The testing tool allows the user to define multiple views or subset selections of business processes from a test that includes multiple business processes. To define a view, the user selects from the business processes that are part of the test. Any number of business processes can be included in a view. The execution order of the business processes can be modified when the view is defined. As may be appreciated, to create several different scenarios which include business processes, the user only has to record one test that includes the various business processes. From a single recorded user session, a number of test scenarios can be defined by using the views feature of the testing tool. The views that are defined by the user are preferably stored in a views file that contains the views that are associated with a test. Further, an execution log file is associated with each view of the test. The same views file is preferably accessible to the optional LoadRunner module, when load-testing a transactional server, so as to identify the business processes associated with a view provided to the input of the LoadRunner module.
XII. Software Architecture and Flows
The various user interface features and testing methods described above can be implemented through conventional programming methods that are well known in the art. One example of a set of software components and methods which may be used will now be described with reference to FIGS. 6A-10. The implementation set forth in these Figures corresponds generally to the SAP-based implementation described above, but is also generally applicable to other types of transactional servers.
FIG. 6A illustrates the arrangement of the functional components associated with the testing tool. The components can be categorized as data sources, replay and recording modules, and interface modules. The data sources associated with the testing tool are an Input/Output (I/O) data library 612, and a run configuration library 606. The replay and recording modules associated with the testing tool are a load-testing interpreter 610, a load-testing module 624 (both optional), a replay module 614, an SAP replay library 616, a replay interpreter 618, and a recorder 604. The interface modules associated with the testing tool are a user interface 602, and an Application Program Interface (API) 608.
The load-testing Interpreter 610 is responsible for sending commands to the replay module 614 to simultaneously execute several testcases so as to test the load capabilities of the transactional server. (The term “testcase” refers generally to a test and any associated data tables.) The load-testing interpreter 610 is associated with the load-testing module 624 to allow for the replay module in 614 to execute commands of the load-testing script. The load-testing interpreter 610 is associated with a user interface 602 to allow the user to control the operation of the interpreter 610. Both the load-testing module 624 and the load-testing interpreter 610 are available from the assignee's commercially available LoadRunner® product. The replay module 614 is responsible for setting up the replaying of a testcase. The replay module 614 is associated with the user interface 602 to allow the user to control the replaying of the testcase. The replay module 614 sets up the data files for a testcase and controls the execution. The data files are created when the user records a business process. The data files are then modified as the user refines the recorded business process by using the testing tool. The replay module 614 further reads data from the I/O data library 612 as may be requested by the SAP replay functions that are called by the replay interpreter 618. The replay interpreter 618 is responsible for parsing a testscript and calling the identified functions along with the associated data locations that are provided by the testscript (FIG. 7). The SAP replay functions use an API 608 to send information to the SAP server. Specifically, in the SAP version of the testing tool, the GUILIB set of functions that is provided by SAP is used to communicated with the SAP server. The SAP replay library 616 includes the functions associated with the transactional server testing features of the testing tool. The results of the interaction between the API 608 and the server are displayed in the server screen capture window 206.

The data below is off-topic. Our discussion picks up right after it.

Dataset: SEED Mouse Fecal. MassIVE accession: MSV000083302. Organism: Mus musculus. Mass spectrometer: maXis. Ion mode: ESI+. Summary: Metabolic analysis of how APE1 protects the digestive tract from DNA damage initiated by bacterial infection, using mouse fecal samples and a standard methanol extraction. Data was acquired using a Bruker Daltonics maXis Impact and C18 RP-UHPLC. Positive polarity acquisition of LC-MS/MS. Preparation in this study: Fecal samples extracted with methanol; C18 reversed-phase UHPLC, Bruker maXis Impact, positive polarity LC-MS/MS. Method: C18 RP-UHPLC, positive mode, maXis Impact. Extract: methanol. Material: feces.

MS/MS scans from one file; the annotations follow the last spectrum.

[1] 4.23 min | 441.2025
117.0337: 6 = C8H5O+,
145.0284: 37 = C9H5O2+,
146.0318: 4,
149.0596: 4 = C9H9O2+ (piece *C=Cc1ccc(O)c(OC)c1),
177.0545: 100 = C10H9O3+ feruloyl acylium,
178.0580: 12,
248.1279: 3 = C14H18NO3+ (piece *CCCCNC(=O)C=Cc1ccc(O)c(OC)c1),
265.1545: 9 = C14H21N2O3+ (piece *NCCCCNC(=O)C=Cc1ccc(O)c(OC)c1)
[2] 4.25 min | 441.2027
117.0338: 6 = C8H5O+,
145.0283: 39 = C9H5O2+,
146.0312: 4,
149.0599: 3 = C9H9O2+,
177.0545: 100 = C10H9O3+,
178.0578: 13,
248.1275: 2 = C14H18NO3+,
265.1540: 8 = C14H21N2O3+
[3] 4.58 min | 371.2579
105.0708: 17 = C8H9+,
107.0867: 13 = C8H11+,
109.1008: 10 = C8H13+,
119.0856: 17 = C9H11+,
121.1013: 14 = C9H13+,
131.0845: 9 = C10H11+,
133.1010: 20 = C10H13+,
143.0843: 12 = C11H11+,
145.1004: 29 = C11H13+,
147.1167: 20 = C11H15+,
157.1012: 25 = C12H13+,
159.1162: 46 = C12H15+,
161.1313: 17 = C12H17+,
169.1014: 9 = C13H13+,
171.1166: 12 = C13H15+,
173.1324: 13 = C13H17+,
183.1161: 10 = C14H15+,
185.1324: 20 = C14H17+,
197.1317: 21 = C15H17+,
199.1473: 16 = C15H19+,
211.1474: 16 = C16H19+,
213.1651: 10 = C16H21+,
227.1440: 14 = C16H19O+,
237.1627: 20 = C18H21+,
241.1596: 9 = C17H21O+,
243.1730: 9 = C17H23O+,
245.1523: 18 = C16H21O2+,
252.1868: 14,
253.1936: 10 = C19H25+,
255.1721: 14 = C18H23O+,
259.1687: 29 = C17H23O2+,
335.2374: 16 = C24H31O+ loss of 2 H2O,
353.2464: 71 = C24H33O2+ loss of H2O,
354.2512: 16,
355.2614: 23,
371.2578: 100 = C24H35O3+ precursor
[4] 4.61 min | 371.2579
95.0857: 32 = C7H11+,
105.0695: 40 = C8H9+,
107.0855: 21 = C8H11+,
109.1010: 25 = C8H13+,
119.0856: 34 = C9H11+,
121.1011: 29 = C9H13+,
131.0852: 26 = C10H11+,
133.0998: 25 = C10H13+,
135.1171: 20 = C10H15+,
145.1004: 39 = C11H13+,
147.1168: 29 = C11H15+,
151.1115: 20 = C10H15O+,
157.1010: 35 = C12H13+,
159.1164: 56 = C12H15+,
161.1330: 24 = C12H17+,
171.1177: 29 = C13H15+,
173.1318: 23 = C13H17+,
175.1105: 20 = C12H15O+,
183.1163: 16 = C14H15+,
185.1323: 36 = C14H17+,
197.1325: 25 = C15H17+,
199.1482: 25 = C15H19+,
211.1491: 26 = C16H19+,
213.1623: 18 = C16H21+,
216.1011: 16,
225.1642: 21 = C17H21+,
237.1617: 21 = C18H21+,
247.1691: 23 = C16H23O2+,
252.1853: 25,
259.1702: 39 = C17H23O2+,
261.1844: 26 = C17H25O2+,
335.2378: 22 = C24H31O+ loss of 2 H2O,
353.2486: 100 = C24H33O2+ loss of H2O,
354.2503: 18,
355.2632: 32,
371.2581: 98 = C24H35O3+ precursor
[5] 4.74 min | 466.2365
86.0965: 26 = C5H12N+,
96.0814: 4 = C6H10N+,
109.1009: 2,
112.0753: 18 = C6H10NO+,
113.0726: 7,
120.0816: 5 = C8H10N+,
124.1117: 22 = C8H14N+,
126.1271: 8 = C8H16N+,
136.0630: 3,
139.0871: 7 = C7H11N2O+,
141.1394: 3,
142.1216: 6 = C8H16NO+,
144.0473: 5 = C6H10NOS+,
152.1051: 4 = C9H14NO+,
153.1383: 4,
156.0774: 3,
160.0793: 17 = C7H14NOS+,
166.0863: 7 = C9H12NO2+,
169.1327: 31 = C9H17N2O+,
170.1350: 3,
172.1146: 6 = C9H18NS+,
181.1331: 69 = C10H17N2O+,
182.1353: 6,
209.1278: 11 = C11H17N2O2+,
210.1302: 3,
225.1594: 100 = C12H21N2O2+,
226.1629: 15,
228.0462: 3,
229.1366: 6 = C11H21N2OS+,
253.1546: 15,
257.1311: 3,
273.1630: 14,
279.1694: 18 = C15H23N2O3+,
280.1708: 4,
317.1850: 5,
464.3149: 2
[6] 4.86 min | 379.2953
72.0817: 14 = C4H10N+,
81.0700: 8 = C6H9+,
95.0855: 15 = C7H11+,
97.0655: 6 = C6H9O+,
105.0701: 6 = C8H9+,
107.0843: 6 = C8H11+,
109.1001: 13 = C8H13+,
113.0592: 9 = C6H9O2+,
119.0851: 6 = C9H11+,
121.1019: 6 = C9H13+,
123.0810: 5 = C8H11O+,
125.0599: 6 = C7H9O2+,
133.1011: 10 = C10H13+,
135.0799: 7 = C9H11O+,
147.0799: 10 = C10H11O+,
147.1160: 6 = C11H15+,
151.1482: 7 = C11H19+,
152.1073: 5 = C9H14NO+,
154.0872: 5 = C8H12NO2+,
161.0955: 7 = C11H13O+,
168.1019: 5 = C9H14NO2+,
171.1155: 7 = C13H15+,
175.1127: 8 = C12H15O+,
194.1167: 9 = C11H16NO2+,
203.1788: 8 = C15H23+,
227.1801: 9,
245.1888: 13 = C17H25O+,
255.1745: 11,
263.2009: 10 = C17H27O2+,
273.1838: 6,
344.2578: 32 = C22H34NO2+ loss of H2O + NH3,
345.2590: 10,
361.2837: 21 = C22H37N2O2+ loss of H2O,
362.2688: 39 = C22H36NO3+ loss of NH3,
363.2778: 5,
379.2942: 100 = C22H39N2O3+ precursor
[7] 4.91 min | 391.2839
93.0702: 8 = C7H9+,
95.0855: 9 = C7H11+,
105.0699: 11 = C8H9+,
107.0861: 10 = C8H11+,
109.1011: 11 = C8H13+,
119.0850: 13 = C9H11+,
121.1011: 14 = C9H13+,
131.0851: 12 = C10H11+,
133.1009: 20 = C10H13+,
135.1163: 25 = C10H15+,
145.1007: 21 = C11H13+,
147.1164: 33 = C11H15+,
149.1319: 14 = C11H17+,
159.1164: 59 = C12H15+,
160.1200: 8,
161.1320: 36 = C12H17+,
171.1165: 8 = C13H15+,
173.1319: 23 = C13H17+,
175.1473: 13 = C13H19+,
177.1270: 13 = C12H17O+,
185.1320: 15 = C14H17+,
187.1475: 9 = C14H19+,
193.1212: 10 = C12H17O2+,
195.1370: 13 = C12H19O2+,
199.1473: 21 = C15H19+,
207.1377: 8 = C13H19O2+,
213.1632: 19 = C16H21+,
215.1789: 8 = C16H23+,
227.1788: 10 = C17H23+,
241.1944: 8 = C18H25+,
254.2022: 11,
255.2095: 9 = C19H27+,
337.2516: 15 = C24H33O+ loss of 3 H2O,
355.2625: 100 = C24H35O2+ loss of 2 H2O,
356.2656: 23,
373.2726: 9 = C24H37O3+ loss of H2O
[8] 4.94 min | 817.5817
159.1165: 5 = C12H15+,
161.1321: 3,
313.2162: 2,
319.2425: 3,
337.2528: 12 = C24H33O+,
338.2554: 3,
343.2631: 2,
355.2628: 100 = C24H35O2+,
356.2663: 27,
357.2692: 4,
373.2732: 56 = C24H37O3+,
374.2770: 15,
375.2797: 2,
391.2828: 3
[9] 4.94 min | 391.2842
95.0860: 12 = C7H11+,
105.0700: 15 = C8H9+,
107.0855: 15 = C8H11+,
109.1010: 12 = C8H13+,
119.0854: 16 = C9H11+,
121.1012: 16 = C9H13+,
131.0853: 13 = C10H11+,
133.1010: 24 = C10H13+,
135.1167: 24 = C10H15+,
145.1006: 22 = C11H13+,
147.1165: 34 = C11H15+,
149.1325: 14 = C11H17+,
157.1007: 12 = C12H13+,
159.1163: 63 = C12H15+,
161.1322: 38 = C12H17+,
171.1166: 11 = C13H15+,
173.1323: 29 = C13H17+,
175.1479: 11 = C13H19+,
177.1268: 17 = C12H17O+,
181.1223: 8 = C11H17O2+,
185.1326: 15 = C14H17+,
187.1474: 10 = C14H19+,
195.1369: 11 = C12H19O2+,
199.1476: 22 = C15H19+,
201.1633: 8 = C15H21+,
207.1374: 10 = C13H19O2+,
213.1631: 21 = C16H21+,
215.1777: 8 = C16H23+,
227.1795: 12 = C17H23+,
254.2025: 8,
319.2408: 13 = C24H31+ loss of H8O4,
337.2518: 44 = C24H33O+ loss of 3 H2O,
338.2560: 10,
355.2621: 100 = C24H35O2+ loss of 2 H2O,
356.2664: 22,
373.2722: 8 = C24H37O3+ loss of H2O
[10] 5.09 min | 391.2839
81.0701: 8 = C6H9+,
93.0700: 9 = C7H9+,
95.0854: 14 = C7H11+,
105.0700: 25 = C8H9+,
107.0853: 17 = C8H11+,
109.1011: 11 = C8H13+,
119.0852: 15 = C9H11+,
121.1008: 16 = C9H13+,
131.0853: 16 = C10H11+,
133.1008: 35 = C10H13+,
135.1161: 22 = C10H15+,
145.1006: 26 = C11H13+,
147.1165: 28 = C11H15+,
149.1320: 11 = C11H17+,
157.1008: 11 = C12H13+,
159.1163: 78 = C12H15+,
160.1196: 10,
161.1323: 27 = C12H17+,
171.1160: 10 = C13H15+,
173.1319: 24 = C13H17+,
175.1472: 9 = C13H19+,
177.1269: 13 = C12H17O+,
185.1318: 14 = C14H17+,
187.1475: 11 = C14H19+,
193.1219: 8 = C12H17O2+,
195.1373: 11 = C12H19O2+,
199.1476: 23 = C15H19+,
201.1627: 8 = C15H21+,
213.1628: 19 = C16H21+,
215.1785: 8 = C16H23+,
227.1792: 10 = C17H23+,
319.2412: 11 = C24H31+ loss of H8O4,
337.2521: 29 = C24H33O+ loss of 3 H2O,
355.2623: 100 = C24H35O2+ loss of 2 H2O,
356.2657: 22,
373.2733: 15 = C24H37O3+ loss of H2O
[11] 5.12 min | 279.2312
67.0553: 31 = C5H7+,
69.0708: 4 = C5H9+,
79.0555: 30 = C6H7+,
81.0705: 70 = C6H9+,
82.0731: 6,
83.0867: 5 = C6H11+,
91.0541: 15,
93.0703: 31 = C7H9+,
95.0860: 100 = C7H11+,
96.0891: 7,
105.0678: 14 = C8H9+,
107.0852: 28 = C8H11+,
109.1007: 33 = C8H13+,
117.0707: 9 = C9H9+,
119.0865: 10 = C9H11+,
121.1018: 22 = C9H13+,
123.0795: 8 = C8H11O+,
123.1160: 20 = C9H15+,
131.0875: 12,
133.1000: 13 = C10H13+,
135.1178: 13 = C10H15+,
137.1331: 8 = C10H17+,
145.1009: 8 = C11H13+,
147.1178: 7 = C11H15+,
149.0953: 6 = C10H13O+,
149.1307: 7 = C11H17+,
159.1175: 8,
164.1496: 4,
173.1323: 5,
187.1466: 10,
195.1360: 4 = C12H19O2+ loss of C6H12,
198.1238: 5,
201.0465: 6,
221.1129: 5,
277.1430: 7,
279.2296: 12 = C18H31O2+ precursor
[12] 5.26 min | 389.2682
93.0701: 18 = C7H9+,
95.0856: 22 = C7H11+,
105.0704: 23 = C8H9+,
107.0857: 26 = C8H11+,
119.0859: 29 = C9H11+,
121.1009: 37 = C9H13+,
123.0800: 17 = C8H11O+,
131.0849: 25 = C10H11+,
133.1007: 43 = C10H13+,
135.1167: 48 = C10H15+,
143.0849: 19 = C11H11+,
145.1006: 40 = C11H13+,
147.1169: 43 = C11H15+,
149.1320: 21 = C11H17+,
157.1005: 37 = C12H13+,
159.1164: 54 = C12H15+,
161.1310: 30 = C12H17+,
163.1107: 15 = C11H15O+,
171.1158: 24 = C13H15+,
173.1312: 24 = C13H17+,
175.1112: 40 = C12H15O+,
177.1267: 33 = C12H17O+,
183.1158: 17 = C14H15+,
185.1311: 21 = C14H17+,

A recorder module 604 is used to record the business process steps by monitoring the user interface 602 and the front end 620 during a user session. The recorder module 604 performs the monitoring by intercepting API 608 function calls during the user session. By monitoring the API function calls, the testing tool gathers information regarding the objects sent by the user interface 602 or returned by the front end 620. The GUI objects that are passed between the user interface 603 and the front end 620 are in the form of C structures that include objects and associated properties. The recorder module 604 saves the C structures that include the objects in a file that is associated with the particular sequence of user steps.